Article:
The general conclusion is that Ante Marković is no longer acceptable or reliable to us. No one has any doubts in their mind any longer that he's the extended arm of the United States in terms of overthrowing anyone who ever thinks of socialism, and it is through our votes that we appointed him Prime Minister in the Assembly. He is playing the most dangerous game of treason.
Jović's conclusion on Marković's role:
He was no doubt the most active creator of the destruction of our economy, and to a large extent a significant participant in the break-up of Yugoslavia. Others, when boasted of having broken up Yugoslavia wanted to take this infamous role upon themselves but in all these respects they never came close to what Marković did, who had declared himself as the protagonist of Yugoslavia's survival.
After the war, Jović was interviewed as a suspect by the International Criminal Tribunal for the former Yugoslavia but was not indicted, with the prosecutorial team deciding to focus on preparing cases against major figures like Milošević. Jović was instead called as a witness and gave testimony on Milošević's activities during the war.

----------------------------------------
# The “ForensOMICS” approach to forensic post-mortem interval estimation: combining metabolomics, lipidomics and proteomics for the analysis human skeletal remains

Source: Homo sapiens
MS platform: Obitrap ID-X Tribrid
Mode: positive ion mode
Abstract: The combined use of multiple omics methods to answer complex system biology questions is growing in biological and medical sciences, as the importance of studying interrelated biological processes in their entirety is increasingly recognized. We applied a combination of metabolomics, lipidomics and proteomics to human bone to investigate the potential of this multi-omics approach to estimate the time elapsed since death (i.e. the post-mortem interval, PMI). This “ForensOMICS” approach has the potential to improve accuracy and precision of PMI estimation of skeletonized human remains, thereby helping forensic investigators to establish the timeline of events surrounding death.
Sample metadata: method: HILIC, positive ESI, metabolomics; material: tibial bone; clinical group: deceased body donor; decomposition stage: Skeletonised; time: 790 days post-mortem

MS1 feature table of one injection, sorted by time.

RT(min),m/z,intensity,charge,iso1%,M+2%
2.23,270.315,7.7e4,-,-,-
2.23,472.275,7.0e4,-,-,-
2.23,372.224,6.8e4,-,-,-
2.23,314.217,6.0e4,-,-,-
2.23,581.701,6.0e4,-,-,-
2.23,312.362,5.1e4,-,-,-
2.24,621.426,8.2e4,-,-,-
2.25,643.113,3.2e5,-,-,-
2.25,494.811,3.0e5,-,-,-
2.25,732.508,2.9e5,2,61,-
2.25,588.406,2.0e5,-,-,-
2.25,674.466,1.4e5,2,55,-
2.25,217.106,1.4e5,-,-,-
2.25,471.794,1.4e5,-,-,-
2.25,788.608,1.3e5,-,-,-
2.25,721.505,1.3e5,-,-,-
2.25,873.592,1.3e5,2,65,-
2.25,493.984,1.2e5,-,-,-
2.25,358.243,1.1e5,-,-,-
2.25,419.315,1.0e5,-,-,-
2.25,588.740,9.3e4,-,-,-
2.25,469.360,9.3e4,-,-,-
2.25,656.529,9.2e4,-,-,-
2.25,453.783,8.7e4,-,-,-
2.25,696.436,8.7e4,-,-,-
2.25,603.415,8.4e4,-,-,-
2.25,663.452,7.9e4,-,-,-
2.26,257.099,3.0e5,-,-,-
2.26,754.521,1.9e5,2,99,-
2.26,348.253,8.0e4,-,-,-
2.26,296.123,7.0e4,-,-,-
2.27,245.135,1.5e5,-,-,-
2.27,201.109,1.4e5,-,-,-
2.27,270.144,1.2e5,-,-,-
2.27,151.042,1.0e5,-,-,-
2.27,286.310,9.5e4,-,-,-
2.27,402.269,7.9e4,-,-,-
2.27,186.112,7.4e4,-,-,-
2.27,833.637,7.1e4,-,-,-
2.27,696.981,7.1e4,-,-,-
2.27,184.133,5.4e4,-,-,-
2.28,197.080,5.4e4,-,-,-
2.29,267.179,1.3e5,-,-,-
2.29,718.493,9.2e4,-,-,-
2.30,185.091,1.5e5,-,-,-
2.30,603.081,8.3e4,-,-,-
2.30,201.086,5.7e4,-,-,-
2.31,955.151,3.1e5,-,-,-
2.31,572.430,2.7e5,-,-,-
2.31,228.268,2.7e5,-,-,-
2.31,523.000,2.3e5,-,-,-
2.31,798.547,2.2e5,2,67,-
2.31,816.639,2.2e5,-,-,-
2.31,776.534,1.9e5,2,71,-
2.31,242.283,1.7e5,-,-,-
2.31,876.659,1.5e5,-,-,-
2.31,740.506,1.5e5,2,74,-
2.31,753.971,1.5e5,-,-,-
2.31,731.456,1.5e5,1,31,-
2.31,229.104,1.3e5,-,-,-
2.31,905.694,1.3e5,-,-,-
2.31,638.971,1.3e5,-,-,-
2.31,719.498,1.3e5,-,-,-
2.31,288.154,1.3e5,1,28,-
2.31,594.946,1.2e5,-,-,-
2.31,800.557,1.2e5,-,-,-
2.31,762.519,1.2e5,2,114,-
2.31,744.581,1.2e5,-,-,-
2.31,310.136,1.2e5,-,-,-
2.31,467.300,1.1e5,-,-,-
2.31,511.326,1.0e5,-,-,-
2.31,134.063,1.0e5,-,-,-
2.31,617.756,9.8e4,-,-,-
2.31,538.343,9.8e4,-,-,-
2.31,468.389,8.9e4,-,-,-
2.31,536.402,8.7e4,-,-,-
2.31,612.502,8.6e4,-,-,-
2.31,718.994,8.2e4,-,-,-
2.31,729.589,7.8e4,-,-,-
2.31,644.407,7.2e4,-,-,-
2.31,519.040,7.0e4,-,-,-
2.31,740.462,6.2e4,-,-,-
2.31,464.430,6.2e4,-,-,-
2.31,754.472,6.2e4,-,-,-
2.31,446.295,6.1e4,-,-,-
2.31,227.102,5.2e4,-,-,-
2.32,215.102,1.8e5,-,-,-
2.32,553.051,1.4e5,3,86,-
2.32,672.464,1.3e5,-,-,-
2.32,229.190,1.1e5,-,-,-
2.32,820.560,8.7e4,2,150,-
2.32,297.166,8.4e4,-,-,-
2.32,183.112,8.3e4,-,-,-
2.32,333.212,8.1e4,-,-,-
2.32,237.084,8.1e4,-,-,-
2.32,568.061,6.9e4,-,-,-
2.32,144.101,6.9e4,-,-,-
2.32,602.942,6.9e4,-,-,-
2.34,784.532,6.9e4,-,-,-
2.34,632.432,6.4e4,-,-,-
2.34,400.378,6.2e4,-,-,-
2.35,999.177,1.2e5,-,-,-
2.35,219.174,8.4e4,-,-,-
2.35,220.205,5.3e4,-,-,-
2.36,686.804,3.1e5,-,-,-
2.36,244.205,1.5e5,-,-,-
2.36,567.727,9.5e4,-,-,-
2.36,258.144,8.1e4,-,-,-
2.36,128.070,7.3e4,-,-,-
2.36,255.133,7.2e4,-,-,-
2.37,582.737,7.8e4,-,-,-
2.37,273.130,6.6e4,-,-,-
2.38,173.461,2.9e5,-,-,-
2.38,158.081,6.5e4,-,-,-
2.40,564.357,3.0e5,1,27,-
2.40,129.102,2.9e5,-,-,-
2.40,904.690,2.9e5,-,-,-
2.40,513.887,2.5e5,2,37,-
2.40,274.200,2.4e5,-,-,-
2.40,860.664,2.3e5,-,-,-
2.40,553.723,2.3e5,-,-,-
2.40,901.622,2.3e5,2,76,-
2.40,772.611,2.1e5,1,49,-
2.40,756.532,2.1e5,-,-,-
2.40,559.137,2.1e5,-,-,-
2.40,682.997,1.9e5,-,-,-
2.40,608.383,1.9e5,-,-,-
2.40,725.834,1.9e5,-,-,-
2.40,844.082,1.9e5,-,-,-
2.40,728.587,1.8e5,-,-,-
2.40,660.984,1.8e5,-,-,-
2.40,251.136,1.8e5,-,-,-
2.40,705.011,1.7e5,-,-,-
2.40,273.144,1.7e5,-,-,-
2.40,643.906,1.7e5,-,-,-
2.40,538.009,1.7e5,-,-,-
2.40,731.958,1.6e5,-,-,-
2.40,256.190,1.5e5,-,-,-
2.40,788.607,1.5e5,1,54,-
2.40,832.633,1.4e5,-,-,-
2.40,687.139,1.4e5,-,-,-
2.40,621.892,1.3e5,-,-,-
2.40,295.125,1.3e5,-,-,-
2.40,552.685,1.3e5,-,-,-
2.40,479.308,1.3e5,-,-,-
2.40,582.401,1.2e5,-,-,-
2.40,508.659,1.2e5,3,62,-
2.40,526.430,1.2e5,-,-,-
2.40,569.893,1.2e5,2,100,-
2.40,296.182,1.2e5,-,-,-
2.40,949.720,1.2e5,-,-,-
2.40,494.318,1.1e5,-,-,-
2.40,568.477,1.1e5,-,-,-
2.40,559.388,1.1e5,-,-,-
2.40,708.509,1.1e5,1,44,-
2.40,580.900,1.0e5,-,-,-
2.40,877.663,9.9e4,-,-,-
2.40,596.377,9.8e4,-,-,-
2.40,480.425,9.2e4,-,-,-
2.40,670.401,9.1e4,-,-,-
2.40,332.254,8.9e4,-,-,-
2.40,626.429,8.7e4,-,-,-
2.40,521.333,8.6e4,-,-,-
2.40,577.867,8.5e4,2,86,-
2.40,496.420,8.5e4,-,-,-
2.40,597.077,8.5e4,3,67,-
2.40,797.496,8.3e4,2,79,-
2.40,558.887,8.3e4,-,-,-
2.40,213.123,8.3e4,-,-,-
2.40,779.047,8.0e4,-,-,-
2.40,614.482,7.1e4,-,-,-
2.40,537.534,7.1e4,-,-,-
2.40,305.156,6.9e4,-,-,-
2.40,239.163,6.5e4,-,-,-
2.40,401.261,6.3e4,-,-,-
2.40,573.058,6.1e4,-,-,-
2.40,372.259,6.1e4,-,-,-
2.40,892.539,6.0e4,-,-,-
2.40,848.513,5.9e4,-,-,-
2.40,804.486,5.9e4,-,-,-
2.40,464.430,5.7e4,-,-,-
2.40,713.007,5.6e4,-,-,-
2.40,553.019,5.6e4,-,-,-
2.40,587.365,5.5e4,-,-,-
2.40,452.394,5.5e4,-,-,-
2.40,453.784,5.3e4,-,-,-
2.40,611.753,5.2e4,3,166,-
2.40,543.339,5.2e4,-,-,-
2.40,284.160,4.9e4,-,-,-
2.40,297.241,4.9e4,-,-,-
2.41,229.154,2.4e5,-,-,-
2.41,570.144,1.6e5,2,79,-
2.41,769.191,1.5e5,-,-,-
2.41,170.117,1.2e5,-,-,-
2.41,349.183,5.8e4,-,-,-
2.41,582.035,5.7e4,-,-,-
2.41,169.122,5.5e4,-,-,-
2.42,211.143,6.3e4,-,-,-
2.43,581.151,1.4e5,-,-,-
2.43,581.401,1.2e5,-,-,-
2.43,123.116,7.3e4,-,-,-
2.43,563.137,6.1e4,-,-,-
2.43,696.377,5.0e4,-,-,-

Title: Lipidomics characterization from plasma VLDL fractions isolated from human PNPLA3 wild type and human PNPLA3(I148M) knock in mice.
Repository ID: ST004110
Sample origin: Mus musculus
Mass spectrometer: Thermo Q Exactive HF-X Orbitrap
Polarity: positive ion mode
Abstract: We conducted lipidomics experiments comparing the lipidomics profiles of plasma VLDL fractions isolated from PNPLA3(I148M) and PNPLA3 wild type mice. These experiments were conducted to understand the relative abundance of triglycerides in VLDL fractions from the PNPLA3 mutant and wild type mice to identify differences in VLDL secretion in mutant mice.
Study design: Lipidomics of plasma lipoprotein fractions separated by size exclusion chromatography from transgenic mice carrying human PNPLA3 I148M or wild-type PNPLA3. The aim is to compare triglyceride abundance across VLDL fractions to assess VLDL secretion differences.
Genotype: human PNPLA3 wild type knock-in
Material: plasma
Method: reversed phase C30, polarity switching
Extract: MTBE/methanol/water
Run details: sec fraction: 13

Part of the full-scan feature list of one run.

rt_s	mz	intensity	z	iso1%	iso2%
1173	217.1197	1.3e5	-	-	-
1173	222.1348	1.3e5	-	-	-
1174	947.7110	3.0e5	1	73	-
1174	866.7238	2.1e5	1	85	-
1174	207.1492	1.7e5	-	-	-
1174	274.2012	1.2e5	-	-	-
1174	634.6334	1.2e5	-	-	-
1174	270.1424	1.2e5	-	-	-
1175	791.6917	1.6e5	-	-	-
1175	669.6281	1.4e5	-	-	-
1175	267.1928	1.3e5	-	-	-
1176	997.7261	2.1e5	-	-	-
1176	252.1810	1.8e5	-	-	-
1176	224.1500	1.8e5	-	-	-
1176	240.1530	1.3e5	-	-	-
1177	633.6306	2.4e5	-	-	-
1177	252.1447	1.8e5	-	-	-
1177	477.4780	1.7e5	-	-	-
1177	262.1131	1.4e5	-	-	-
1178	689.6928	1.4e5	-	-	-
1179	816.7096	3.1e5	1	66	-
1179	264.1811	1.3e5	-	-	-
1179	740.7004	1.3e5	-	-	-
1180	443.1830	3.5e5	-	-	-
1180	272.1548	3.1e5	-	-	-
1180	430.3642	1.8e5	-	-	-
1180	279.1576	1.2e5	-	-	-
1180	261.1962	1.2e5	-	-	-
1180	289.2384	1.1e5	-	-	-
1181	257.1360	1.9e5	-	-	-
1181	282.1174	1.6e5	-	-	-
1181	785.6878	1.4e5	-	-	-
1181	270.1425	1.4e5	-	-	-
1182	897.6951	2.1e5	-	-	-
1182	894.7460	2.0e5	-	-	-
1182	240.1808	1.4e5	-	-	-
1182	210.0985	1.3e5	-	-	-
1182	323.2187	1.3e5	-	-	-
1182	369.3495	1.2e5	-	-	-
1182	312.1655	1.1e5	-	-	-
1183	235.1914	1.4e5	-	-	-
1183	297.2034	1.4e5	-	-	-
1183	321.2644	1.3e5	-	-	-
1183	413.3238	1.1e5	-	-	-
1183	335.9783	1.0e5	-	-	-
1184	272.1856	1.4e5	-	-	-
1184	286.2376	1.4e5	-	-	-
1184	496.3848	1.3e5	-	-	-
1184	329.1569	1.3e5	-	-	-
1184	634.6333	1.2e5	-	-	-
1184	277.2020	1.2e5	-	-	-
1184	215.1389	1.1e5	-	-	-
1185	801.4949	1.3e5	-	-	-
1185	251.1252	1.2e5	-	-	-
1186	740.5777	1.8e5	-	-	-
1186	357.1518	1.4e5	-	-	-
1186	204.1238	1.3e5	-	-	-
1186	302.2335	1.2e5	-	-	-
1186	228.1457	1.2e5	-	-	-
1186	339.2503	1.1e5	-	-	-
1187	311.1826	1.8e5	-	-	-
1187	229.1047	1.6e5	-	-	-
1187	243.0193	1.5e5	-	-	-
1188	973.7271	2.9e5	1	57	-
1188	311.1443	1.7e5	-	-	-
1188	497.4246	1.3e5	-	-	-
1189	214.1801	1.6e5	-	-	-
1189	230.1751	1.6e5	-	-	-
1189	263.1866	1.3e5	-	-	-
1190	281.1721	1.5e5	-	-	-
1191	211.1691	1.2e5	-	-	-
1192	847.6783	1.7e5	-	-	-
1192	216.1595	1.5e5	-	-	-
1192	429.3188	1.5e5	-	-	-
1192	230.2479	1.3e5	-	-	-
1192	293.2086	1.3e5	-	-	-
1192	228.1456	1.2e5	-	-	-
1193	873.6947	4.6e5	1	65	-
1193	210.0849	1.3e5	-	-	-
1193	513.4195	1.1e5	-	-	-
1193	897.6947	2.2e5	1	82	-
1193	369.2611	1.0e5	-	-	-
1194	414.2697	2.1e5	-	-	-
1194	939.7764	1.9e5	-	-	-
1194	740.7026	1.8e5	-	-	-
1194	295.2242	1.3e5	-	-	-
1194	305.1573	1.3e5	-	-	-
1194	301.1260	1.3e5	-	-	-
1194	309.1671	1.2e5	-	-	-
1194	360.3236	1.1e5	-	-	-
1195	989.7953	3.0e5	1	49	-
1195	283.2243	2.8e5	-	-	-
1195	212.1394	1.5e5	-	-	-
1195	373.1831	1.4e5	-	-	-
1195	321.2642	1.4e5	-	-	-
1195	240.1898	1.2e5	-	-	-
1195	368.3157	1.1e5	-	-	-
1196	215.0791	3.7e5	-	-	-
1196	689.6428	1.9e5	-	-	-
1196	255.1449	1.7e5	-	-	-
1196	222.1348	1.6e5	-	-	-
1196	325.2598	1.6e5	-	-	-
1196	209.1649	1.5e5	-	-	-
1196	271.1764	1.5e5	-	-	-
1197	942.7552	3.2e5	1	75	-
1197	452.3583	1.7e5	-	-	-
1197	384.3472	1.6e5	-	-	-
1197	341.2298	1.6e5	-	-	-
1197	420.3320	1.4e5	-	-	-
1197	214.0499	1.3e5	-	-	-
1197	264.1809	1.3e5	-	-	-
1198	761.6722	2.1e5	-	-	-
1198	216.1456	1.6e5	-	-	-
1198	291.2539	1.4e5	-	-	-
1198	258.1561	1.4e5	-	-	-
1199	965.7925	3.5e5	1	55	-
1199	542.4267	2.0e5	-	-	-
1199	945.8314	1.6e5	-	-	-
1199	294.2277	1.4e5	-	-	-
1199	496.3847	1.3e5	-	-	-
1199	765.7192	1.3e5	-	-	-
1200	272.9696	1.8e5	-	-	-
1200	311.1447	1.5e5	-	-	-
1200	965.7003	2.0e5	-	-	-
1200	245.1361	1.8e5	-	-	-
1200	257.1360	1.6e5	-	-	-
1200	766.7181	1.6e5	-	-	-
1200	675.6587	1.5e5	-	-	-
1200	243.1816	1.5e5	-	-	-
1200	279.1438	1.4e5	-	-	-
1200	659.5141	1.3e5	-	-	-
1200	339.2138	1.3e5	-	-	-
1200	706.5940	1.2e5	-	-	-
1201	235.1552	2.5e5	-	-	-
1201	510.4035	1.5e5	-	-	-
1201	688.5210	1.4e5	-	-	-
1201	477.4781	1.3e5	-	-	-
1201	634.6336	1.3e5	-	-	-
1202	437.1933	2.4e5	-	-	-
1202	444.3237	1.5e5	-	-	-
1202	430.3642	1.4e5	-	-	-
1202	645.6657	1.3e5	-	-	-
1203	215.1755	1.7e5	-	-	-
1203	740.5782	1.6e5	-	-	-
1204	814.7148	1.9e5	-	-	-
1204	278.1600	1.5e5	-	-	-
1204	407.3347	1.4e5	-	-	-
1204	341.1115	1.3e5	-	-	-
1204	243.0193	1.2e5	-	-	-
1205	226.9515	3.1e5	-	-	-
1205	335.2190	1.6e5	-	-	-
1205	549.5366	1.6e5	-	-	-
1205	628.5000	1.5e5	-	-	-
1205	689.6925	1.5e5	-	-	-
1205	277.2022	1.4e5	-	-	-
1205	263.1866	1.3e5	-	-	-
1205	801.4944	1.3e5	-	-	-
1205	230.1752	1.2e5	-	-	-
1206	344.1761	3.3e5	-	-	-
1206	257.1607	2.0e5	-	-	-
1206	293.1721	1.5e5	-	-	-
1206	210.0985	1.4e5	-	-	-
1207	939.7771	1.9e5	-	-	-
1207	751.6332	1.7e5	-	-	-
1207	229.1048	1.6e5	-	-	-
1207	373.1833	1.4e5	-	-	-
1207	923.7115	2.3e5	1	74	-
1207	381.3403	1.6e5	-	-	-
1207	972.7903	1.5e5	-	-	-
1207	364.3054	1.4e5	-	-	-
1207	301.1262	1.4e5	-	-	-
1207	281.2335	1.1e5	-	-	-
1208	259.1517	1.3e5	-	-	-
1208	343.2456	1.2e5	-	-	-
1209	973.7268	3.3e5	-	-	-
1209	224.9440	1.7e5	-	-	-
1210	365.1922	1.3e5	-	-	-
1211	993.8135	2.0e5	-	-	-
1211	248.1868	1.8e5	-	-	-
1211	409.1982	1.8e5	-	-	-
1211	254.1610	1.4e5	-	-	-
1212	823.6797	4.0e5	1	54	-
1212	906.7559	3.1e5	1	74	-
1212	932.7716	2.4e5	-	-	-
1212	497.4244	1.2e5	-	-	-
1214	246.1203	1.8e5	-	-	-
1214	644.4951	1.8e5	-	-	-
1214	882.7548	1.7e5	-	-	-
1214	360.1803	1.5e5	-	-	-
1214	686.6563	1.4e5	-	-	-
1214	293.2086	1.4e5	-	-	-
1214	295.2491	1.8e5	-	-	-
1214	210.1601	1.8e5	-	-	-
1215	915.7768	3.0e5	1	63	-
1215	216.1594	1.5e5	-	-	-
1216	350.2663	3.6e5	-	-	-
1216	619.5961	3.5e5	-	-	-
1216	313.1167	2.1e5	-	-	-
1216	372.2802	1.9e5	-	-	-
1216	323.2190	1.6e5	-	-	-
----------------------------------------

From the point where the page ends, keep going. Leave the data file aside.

- Cencich, John. "The Devil's Garden: A War Crimes Investigator's Story.
- "Borisav Jović | International Criminal Tribunal for the former Yugoslavia".
- Video on YouTube
- V. P. Gagnon, Jr. (2013). The Myth of Ethnic War: Serbia and Croatia in the 1990s. Cornell University Press. p. 142. ISBN 9780801468889.
- Borisav Jović, Poslednji dani SFRJ: Izvodi iz dnevnika (Belgrade: Politika, 1995), pp. 159-61.
- BINDER, DAVID (1991). "Head of Yugoslavia's Government Resigns in Dispute on Army Role". The New York Times.
- Arjen Molen, The Death Of Yugoslavia 1/6 Enter Nationalism - BBC Documentary, retrieved 15 December 2018
- ICTY transcript of Slobodan Milošević's trial, November 18, un.org; accessed 11 May 2018.
- Cohen, Roger (12 March 2006). "To His Death in Jail, Milosevic Exalted Image of Serb Suffering (Published 2006)". The New York Times. ISSN 0362-4331. Retrieved 21 November 2020.
- Testimony, un.org; accessed 21 May 2015.
- Hoare, Marko (10 December 2007). "Milosevic Death Exposes Tribunal's Failure". Balkan Insight. Retrieved 21 November 2020.
- International Criminal Tribunal for the former Yugoslavia. "Borisav Jović". www.icty.org. Retrieved 21 November 2020.
- Leading Yugoslav Politician Borisav Jovic Dies of COVID-19
- Media related to Borisav Jović at Wikimedia Commons